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Shortage of Truck Drivers and Federal Funding

Truck driver logging hours

The logistics and transportation industry is one of the largest in the world, so it follows that there would be quite a number of jobs available. Considering the state of the current economy, there is oddly a shortage of qualified truckers within the industry. According to the Memphis Business Journal, there is an estimated need for 96,178 truckers per year for the next ten year to "replace lost drivers and those who are getting out of the business." The average trucker is 10 years older than the average American, which shows that younger Americans aren't entering the industry.

Besides the loss of drivers, there are other issues to contend with. One well-established trucking company, YRC Freight, has experienced difficulty overcoming recent economic crises. In 2012 "truckload activity was up 1 percent, truckload intermodal loads were up 20.1 percent and less-than-truckload tonnage was up 4.3 percent from 2011, according to the American Trucking Associations." Despite these increases, numbers took a downturn in the fourth quarter of 2012. The company predicts improvement in 2013, but at a slower rate.

There is also a noticeable lack of quality in highways. Federal funding for improving road infrastructure has decreased because that money is generated by taxes placed on fuel. Because there are increasing numbers of hybrids on the road, that revenue stream has fallen. A funding stopgap, MAP-21, was introduced but the industry wants a long-term solution. Senior vice president of YRC Freight Darren Hakwins said "It's something we're spending a lot of time on." Theoretically, taxes on carbon emissions could bring in enough money to maintain the highways, but that revenue goes directly to home weatherization.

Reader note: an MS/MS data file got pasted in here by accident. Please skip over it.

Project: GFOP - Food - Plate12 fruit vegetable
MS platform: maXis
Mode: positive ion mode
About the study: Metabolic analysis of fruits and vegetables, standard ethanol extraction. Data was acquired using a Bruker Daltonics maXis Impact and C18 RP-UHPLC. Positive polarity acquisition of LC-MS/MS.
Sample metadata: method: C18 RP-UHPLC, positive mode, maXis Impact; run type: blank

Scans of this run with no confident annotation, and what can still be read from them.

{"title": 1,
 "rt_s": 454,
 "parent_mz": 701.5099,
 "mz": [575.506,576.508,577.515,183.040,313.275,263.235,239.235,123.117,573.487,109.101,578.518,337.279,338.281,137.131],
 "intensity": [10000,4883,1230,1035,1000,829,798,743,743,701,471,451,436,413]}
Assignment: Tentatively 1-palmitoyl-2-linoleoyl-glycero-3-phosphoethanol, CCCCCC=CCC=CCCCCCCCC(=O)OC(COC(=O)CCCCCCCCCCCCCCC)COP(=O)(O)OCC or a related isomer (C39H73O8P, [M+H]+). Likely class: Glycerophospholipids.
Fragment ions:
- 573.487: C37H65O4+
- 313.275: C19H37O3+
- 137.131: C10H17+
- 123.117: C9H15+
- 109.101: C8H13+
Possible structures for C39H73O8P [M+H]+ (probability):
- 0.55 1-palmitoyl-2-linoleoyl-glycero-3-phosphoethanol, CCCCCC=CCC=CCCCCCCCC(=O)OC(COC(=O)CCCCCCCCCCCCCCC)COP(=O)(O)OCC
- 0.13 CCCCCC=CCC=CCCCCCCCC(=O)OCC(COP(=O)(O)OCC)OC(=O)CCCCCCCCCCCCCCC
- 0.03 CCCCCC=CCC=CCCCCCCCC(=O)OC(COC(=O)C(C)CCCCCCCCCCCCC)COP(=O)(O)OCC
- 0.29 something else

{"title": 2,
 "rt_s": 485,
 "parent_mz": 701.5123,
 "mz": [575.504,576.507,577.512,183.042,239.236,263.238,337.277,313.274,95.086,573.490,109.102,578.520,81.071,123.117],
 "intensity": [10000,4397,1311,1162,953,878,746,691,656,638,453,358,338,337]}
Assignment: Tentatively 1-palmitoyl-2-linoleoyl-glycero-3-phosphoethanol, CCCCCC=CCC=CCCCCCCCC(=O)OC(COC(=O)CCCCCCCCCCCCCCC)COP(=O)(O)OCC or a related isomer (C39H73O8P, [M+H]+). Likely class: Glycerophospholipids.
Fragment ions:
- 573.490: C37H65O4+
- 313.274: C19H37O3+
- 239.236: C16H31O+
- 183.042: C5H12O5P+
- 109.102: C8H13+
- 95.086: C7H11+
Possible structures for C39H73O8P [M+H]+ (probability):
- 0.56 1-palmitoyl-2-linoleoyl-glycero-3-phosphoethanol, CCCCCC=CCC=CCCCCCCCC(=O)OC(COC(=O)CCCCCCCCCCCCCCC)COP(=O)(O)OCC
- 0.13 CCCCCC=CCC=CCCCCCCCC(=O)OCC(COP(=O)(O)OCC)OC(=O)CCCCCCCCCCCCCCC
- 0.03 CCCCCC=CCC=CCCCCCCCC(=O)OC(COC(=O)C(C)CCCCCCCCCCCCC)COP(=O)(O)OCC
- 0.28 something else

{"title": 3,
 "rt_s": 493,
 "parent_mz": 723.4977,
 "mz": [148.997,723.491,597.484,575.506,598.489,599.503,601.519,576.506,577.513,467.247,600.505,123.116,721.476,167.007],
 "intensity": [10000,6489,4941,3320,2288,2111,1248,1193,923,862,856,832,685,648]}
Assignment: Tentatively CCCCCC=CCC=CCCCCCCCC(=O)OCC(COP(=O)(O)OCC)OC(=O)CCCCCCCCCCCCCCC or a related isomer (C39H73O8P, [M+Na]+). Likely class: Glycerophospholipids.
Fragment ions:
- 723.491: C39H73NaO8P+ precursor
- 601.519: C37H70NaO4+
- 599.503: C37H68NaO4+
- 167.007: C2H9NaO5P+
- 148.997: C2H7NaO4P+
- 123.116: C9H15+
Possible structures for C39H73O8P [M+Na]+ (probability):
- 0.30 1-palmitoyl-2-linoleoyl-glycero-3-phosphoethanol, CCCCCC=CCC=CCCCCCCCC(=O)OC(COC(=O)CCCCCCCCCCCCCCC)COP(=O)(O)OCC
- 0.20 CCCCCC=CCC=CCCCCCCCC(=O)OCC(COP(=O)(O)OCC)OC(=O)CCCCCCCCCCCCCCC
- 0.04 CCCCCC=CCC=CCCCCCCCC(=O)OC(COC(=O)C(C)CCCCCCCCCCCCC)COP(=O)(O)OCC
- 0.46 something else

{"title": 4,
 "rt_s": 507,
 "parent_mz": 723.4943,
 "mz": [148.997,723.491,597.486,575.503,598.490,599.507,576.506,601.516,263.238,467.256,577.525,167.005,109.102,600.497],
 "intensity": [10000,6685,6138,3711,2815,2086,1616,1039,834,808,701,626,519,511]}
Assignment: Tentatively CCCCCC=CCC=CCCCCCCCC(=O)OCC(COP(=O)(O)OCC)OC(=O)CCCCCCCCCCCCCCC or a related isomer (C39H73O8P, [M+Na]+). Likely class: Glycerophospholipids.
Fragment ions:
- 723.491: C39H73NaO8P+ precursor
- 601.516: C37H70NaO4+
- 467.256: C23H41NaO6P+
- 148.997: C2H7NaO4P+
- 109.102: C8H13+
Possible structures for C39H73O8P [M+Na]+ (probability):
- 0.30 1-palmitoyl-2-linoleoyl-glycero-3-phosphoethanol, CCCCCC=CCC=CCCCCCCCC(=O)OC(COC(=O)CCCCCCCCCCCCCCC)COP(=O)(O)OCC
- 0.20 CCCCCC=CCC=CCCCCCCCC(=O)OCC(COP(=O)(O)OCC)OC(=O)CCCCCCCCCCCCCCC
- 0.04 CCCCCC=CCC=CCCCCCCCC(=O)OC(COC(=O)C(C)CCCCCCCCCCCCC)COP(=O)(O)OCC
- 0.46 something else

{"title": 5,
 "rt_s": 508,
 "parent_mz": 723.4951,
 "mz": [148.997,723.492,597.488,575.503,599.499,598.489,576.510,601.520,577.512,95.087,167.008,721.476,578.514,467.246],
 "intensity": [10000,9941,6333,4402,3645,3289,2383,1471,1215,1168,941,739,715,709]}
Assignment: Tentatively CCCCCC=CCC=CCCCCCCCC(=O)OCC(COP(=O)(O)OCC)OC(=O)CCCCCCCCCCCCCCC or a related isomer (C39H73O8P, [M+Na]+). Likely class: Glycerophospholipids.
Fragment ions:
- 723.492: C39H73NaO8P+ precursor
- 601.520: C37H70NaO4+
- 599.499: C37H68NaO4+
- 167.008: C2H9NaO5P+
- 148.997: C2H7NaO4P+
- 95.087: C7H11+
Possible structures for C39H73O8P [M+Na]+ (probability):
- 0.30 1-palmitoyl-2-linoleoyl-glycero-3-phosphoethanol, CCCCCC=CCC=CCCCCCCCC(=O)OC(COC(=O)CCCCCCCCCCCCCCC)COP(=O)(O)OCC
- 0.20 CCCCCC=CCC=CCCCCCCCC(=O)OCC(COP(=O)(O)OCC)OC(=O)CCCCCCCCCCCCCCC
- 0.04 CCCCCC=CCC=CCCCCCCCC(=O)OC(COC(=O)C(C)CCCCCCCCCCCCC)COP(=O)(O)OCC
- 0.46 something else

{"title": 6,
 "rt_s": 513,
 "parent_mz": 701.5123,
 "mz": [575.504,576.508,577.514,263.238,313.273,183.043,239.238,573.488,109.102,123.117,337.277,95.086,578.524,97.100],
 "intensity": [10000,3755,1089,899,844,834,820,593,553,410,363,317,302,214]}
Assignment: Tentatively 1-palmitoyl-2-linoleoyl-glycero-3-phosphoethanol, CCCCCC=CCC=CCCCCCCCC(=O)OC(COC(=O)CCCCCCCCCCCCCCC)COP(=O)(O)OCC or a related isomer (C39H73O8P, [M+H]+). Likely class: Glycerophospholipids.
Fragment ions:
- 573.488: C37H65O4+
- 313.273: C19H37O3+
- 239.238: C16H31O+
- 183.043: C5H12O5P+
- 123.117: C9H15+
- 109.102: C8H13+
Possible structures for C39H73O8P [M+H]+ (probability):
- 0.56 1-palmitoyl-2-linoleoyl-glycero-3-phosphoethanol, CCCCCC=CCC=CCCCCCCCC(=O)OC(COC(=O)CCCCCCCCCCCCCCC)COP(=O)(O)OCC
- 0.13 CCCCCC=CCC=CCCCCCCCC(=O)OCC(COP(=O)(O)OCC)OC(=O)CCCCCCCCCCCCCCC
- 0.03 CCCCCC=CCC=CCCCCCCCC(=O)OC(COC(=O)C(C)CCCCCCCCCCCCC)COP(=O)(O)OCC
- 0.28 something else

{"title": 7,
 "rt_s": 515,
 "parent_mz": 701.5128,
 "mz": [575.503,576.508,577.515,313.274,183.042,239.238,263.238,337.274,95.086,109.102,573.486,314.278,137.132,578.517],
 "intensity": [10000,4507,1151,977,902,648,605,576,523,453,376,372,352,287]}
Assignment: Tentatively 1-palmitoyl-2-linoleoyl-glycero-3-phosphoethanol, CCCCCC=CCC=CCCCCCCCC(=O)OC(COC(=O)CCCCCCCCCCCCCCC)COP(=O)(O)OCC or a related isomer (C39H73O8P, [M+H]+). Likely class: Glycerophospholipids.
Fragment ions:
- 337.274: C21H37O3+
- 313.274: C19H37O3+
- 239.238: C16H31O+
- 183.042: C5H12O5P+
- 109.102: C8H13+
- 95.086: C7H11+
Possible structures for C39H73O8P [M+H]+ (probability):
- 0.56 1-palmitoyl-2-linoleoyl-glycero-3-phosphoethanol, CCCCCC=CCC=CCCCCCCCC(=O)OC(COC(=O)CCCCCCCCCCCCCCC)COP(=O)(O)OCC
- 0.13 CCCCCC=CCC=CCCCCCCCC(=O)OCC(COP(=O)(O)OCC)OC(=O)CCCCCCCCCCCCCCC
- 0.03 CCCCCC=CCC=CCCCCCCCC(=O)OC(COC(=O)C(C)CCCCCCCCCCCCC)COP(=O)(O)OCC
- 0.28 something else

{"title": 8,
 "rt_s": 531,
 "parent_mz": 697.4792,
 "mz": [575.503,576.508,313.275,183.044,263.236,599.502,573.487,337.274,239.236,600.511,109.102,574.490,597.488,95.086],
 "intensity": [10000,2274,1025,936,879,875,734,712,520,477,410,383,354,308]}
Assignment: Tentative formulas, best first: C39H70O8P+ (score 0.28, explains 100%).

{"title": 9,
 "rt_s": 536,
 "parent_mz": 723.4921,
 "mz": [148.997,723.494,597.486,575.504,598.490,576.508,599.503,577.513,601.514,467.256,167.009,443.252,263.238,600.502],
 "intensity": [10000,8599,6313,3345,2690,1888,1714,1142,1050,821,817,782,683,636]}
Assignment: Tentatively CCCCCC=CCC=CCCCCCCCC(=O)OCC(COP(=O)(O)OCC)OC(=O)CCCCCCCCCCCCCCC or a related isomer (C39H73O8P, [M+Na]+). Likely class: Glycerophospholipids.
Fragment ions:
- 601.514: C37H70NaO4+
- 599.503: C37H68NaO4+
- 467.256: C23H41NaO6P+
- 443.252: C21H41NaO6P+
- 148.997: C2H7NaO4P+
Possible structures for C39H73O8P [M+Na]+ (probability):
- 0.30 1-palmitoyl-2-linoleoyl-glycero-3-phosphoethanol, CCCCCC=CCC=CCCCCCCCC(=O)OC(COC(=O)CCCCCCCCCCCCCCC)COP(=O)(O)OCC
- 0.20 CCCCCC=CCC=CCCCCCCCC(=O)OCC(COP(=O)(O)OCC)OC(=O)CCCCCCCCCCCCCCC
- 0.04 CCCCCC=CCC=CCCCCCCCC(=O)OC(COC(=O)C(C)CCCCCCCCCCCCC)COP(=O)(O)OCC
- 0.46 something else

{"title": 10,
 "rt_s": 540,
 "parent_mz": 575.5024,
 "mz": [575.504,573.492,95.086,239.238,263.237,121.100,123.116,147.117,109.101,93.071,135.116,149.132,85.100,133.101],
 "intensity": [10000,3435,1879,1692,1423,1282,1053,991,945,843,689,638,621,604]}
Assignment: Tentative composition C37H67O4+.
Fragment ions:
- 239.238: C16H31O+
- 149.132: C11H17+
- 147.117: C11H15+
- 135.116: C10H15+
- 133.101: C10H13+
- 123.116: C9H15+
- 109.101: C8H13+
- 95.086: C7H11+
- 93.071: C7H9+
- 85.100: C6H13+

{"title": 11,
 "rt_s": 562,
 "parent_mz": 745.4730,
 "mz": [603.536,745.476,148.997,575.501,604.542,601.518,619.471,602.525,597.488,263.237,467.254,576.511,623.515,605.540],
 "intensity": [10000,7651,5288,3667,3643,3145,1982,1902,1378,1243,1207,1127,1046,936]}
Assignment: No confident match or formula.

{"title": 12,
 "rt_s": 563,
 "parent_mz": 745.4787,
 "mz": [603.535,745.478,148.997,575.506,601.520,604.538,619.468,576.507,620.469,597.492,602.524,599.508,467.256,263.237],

Aside from simply maintaining the roads, new infrastructure would help alleviate the current congestion issue plaguing areas like Memphis. The highway congestion around Memphis reportedly causes a two million hour loss of driving time annually. Totally congestion across the nation accounts for $25 billion lost in productivity from slowed rates of travel.

Another set of revisions the industry is looking to enact involve driver safety. The current safety requirements are called Compliance, Safety, and Accountability and were developed by the U.S. Department of Transportation. Some say the regulations didn't incorporate as much input from the trucking industry as they could have. One change currently being considered is limiting driver hours from 11 to 10. While this would increase the number of drivers needed by the industry, Hawkins says "the data shows we have to do more (to address safety issues) in the first two hours."